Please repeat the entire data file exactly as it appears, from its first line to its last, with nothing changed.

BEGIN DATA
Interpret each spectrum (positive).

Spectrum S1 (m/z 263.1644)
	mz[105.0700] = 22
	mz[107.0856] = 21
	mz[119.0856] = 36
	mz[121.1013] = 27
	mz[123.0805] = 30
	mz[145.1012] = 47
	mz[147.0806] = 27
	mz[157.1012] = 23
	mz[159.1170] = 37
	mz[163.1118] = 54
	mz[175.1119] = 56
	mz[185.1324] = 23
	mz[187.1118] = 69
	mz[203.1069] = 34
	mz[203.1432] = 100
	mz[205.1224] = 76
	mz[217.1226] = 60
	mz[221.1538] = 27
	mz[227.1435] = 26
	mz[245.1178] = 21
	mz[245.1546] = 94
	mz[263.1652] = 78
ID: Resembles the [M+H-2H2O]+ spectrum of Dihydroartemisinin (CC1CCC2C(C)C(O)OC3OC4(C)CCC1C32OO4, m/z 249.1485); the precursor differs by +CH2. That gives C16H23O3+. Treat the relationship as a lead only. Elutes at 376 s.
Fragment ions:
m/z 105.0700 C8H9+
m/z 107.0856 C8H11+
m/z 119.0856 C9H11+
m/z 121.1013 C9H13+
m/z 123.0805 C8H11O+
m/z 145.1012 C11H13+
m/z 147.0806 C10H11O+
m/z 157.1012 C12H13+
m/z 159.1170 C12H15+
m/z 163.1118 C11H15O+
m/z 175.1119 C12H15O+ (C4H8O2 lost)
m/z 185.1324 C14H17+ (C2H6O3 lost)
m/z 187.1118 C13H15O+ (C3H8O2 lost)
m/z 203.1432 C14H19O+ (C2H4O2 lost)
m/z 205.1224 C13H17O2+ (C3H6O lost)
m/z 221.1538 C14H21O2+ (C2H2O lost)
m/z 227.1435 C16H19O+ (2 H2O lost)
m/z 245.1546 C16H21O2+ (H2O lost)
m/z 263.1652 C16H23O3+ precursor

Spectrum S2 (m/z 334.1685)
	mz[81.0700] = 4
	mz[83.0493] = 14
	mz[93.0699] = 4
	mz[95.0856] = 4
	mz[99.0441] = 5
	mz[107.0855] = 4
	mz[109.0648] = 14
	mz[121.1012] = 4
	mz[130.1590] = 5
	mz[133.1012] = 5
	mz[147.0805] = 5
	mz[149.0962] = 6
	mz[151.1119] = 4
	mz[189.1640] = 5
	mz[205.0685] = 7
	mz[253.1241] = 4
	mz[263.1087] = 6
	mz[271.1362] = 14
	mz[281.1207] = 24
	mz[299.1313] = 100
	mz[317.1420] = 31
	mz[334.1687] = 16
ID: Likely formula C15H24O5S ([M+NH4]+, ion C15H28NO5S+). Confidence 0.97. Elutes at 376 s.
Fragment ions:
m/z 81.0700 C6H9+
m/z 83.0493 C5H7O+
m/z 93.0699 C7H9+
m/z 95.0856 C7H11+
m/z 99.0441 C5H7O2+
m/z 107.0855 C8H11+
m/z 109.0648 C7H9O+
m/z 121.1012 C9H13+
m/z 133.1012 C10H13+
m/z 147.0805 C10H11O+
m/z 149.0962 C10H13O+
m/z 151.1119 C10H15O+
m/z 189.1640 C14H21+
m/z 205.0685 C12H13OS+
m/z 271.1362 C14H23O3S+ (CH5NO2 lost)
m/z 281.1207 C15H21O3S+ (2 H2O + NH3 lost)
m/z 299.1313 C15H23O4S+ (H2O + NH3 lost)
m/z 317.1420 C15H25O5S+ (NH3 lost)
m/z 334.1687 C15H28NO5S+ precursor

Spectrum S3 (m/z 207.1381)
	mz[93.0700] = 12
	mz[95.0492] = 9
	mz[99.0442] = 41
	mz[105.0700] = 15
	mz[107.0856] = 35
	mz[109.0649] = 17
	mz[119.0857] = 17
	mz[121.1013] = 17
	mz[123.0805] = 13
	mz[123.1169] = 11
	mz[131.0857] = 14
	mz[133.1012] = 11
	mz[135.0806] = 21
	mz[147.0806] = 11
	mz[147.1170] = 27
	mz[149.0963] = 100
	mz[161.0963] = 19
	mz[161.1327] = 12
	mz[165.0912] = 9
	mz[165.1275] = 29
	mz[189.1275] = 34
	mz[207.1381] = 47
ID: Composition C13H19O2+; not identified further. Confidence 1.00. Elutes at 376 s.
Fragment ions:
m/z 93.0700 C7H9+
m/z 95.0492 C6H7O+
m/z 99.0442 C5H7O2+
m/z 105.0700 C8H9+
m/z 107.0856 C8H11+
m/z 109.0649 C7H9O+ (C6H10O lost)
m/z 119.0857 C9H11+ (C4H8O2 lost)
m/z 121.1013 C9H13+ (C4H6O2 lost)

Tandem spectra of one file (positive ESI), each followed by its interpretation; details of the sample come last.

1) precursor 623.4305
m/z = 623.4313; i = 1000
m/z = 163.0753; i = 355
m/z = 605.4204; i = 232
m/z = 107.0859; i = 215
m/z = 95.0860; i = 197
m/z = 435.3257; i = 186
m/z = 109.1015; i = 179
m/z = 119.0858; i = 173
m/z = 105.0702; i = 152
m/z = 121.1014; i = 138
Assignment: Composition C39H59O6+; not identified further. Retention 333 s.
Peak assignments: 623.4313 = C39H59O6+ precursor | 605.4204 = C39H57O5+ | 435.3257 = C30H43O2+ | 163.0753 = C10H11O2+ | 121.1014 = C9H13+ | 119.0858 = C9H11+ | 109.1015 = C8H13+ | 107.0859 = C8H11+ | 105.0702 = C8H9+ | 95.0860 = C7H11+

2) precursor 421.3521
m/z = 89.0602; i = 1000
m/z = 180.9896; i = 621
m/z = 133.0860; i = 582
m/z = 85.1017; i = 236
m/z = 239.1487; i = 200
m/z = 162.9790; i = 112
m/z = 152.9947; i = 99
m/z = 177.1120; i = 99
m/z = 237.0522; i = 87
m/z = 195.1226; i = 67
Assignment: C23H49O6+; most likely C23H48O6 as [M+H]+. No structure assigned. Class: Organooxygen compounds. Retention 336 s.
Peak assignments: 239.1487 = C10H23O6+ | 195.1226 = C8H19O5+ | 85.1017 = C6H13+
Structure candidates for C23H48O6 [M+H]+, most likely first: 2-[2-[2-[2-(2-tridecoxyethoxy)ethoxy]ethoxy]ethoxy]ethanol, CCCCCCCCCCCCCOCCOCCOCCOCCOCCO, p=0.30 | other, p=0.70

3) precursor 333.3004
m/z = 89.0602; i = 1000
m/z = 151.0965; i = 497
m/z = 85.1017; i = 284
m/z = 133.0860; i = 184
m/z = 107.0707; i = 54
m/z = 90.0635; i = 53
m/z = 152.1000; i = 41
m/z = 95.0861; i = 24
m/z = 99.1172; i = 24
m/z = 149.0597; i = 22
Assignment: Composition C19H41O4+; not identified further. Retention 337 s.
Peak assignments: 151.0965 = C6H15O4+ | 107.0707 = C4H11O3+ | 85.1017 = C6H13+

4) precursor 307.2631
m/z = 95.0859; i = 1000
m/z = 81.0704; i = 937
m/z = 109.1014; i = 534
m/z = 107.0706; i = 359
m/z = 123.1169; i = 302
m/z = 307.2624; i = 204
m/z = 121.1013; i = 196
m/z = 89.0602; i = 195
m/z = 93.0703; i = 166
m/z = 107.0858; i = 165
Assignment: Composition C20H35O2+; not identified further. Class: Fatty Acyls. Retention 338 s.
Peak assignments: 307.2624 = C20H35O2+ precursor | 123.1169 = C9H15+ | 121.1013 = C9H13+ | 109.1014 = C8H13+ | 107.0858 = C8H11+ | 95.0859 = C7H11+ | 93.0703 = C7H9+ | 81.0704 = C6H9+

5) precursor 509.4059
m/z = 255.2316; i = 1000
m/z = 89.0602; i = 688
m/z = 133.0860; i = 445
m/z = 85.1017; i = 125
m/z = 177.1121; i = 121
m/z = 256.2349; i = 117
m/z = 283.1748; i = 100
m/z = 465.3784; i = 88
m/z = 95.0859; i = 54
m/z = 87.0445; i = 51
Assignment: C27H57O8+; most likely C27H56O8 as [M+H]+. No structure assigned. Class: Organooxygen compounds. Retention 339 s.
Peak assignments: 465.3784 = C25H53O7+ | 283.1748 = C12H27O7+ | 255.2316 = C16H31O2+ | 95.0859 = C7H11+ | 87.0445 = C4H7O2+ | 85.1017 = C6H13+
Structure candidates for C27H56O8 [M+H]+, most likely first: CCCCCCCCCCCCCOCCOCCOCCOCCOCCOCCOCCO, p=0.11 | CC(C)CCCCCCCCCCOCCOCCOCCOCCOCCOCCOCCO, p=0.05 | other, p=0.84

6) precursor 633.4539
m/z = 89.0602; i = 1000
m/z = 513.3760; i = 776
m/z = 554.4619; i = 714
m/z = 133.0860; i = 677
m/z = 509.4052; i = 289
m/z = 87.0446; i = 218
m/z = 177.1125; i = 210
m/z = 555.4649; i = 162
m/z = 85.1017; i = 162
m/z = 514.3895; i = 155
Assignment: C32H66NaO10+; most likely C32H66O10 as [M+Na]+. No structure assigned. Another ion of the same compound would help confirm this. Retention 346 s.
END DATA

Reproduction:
Interpret each spectrum (positive).

Spectrum S1 (m/z 263.1644)
	mz[105.0700] = 22
	mz[107.0856] = 21
	mz[119.0856] = 36
	mz[121.1013] = 27
	mz[123.0805] = 30
	mz[145.1012] = 47
	mz[147.0806] = 27
	mz[157.1012] = 23
	mz[159.1170] = 37
	mz[163.1118] = 54
	mz[175.1119] = 56
	mz[185.1324] = 23
	mz[187.1118] = 69
	mz[203.1069] = 34
	mz[203.1432] = 100
	mz[205.1224] = 76
	mz[217.1226] = 60
	mz[221.1538] = 27
	mz[227.1435] = 26
	mz[245.1178] = 21
	mz[245.1546] = 94
	mz[263.1652] = 78
ID: Resembles the [M+H-2H2O]+ spectrum of Dihydroartemisinin (CC1CCC2C(C)C(O)OC3OC4(C)CCC1C32OO4, m/z 249.1485); the precursor differs by +CH2. That gives C16H23O3+. Treat the relationship as a lead only. Elutes at 376 s.
Fragment ions:
m/z 105.0700 C8H9+
m/z 107.0856 C8H11+
m/z 119.0856 C9H11+
m/z 121.1013 C9H13+
m/z 123.0805 C8H11O+
m/z 145.1012 C11H13+
m/z 147.0806 C10H11O+
m/z 157.1012 C12H13+
m/z 159.1170 C12H15+
m/z 163.1118 C11H15O+
m/z 175.1119 C12H15O+ (C4H8O2 lost)
m/z 185.1324 C14H17+ (C2H6O3 lost)
m/z 187.1118 C13H15O+ (C3H8O2 lost)
m/z 203.1432 C14H19O+ (C2H4O2 lost)
m/z 205.1224 C13H17O2+ (C3H6O lost)
m/z 221.1538 C14H21O2+ (C2H2O lost)
m/z 227.1435 C16H19O+ (2 H2O lost)
m/z 245.1546 C16H21O2+ (H2O lost)
m/z 263.1652 C16H23O3+ precursor

Spectrum S2 (m/z 334.1685)
	mz[81.0700] = 4
	mz[83.0493] = 14
	mz[93.0699] = 4
	mz[95.0856] = 4
	mz[99.0441] = 5
	mz[107.0855] = 4
	mz[109.0648] = 14
	mz[121.1012] = 4
	mz[130.1590] = 5
	mz[133.1012] = 5
	mz[147.0805] = 5
	mz[149.0962] = 6
	mz[151.1119] = 4
	mz[189.1640] = 5
	mz[205.0685] = 7
	mz[253.1241] = 4
	mz[263.1087] = 6
	mz[271.1362] = 14
	mz[281.1207] = 24
	mz[299.1313] = 100
	mz[317.1420] = 31
	mz[334.1687] = 16
ID: Likely formula C15H24O5S ([M+NH4]+, ion C15H28NO5S+). Confidence 0.97. Elutes at 376 s.
Fragment ions:
m/z 81.0700 C6H9+
m/z 83.0493 C5H7O+
m/z 93.0699 C7H9+
m/z 95.0856 C7H11+
m/z 99.0441 C5H7O2+
m/z 107.0855 C8H11+
m/z 109.0648 C7H9O+
m/z 121.1012 C9H13+
m/z 133.1012 C10H13+
m/z 147.0805 C10H11O+
m/z 149.0962 C10H13O+
m/z 151.1119 C10H15O+
m/z 189.1640 C14H21+
m/z 205.0685 C12H13OS+
m/z 271.1362 C14H23O3S+ (CH5NO2 lost)
m/z 281.1207 C15H21O3S+ (2 H2O + NH3 lost)
m/z 299.1313 C15H23O4S+ (H2O + NH3 lost)
m/z 317.1420 C15H25O5S+ (NH3 lost)
m/z 334.1687 C15H28NO5S+ precursor

Spectrum S3 (m/z 207.1381)
	mz[93.0700] = 12
	mz[95.0492] = 9
	mz[99.0442] = 41
	mz[105.0700] = 15
	mz[107.0856] = 35
	mz[109.0649] = 17
	mz[119.0857] = 17
	mz[121.1013] = 17
	mz[123.0805] = 13
	mz[123.1169] = 11
	mz[131.0857] = 14
	mz[133.1012] = 11
	mz[135.0806] = 21
	mz[147.0806] = 11
	mz[147.1170] = 27
	mz[149.0963] = 100
	mz[161.0963] = 19
	mz[161.1327] = 12
	mz[165.0912] = 9
	mz[165.1275] = 29
	mz[189.1275] = 34
	mz[207.1381] = 47
ID: Composition C13H19O2+; not identified further. Confidence 1.00. Elutes at 376 s.
Fragment ions:
m/z 93.0700 C7H9+
m/z 95.0492 C6H7O+
m/z 99.0442 C5H7O2+
m/z 105.0700 C8H9+
m/z 107.0856 C8H11+
m/z 109.0649 C7H9O+ (C6H10O lost)
m/z 119.0857 C9H11+ (C4H8O2 lost)
m/z 121.1013 C9H13+ (C4H6O2 lost)

Tandem spectra of one file (positive ESI), each followed by its interpretation; details of the sample come last.

1) precursor 623.4305
m/z = 623.4313; i = 1000
m/z = 163.0753; i = 355
m/z = 605.4204; i = 232
m/z = 107.0859; i = 215
m/z = 95.0860; i = 197
m/z = 435.3257; i = 186
m/z = 109.1015; i = 179
m/z = 119.0858; i = 173
m/z = 105.0702; i = 152
m/z = 121.1014; i = 138
Assignment: Composition C39H59O6+; not identified further. Retention 333 s.
Peak assignments: 623.4313 = C39H59O6+ precursor | 605.4204 = C39H57O5+ | 435.3257 = C30H43O2+ | 163.0753 = C10H11O2+ | 121.1014 = C9H13+ | 119.0858 = C9H11+ | 109.1015 = C8H13+ | 107.0859 = C8H11+ | 105.0702 = C8H9+ | 95.0860 = C7H11+

2) precursor 421.3521
m/z = 89.0602; i = 1000
m/z = 180.9896; i = 621
m/z = 133.0860; i = 582
m/z = 85.1017; i = 236
m/z = 239.1487; i = 200
m/z = 162.9790; i = 112
m/z = 152.9947; i = 99
m/z = 177.1120; i = 99
m/z = 237.0522; i = 87
m/z = 195.1226; i = 67
Assignment: C23H49O6+; most likely C23H48O6 as [M+H]+. No structure assigned. Class: Organooxygen compounds. Retention 336 s.
Peak assignments: 239.1487 = C10H23O6+ | 195.1226 = C8H19O5+ | 85.1017 = C6H13+
Structure candidates for C23H48O6 [M+H]+, most likely first: 2-[2-[2-[2-(2-tridecoxyethoxy)ethoxy]ethoxy]ethoxy]ethanol, CCCCCCCCCCCCCOCCOCCOCCOCCOCCO, p=0.30 | other, p=0.70

3) precursor 333.3004
m/z = 89.0602; i = 1000
m/z = 151.0965; i = 497
m/z = 85.1017; i = 284
m/z = 133.0860; i = 184
m/z = 107.0707; i = 54
m/z = 90.0635; i = 53
m/z = 152.1000; i = 41
m/z = 95.0861; i = 24
m/z = 99.1172; i = 24
m/z = 149.0597; i = 22
Assignment: Composition C19H41O4+; not identified further. Retention 337 s.
Peak assignments: 151.0965 = C6H15O4+ | 107.0707 = C4H11O3+ | 85.1017 = C6H13+

4) precursor 307.2631
m/z = 95.0859; i = 1000
m/z = 81.0704; i = 937
m/z = 109.1014; i = 534
m/z = 107.0706; i = 359
m/z = 123.1169; i = 302
m/z = 307.2624; i = 204
m/z = 121.1013; i = 196
m/z = 89.0602; i = 195
m/z = 93.0703; i = 166
m/z = 107.0858; i = 165
Assignment: Composition C20H35O2+; not identified further. Class: Fatty Acyls. Retention 338 s.
Peak assignments: 307.2624 = C20H35O2+ precursor | 123.1169 = C9H15+ | 121.1013 = C9H13+ | 109.1014 = C8H13+ | 107.0858 = C8H11+ | 95.0859 = C7H11+ | 93.0703 = C7H9+ | 81.0704 = C6H9+

5) precursor 509.4059
m/z = 255.2316; i = 1000
m/z = 89.0602; i = 688
m/z = 133.0860; i = 445
m/z = 85.1017; i = 125
m/z = 177.1121; i = 121
m/z = 256.2349; i = 117
m/z = 283.1748; i = 100
m/z = 465.3784; i = 88
m/z = 95.0859; i = 54
m/z = 87.0445; i = 51
Assignment: C27H57O8+; most likely C27H56O8 as [M+H]+. No structure assigned. Class: Organooxygen compounds. Retention 339 s.
Peak assignments: 465.3784 = C25H53O7+ | 283.1748 = C12H27O7+ | 255.2316 = C16H31O2+ | 95.0859 = C7H11+ | 87.0445 = C4H7O2+ | 85.1017 = C6H13+
Structure candidates for C27H56O8 [M+H]+, most likely first: CCCCCCCCCCCCCOCCOCCOCCOCCOCCOCCOCCO, p=0.11 | CC(C)CCCCCCCCCCOCCOCCOCCOCCOCCOCCOCCO, p=0.05 | other, p=0.84

6) precursor 633.4539
m/z = 89.0602; i = 1000
m/z = 513.3760; i = 776
m/z = 554.4619; i = 714
m/z = 133.0860; i = 677
m/z = 509.4052; i = 289
m/z = 87.0446; i = 218
m/z = 177.1125; i = 210
m/z = 555.4649; i = 162
m/z = 85.1017; i = 162
m/z = 514.3895; i = 155
Assignment: C32H66NaO10+; most likely C32H66O10 as [M+Na]+. No structure assigned. Another ion of the same compound would help confirm this. Retention 346 s.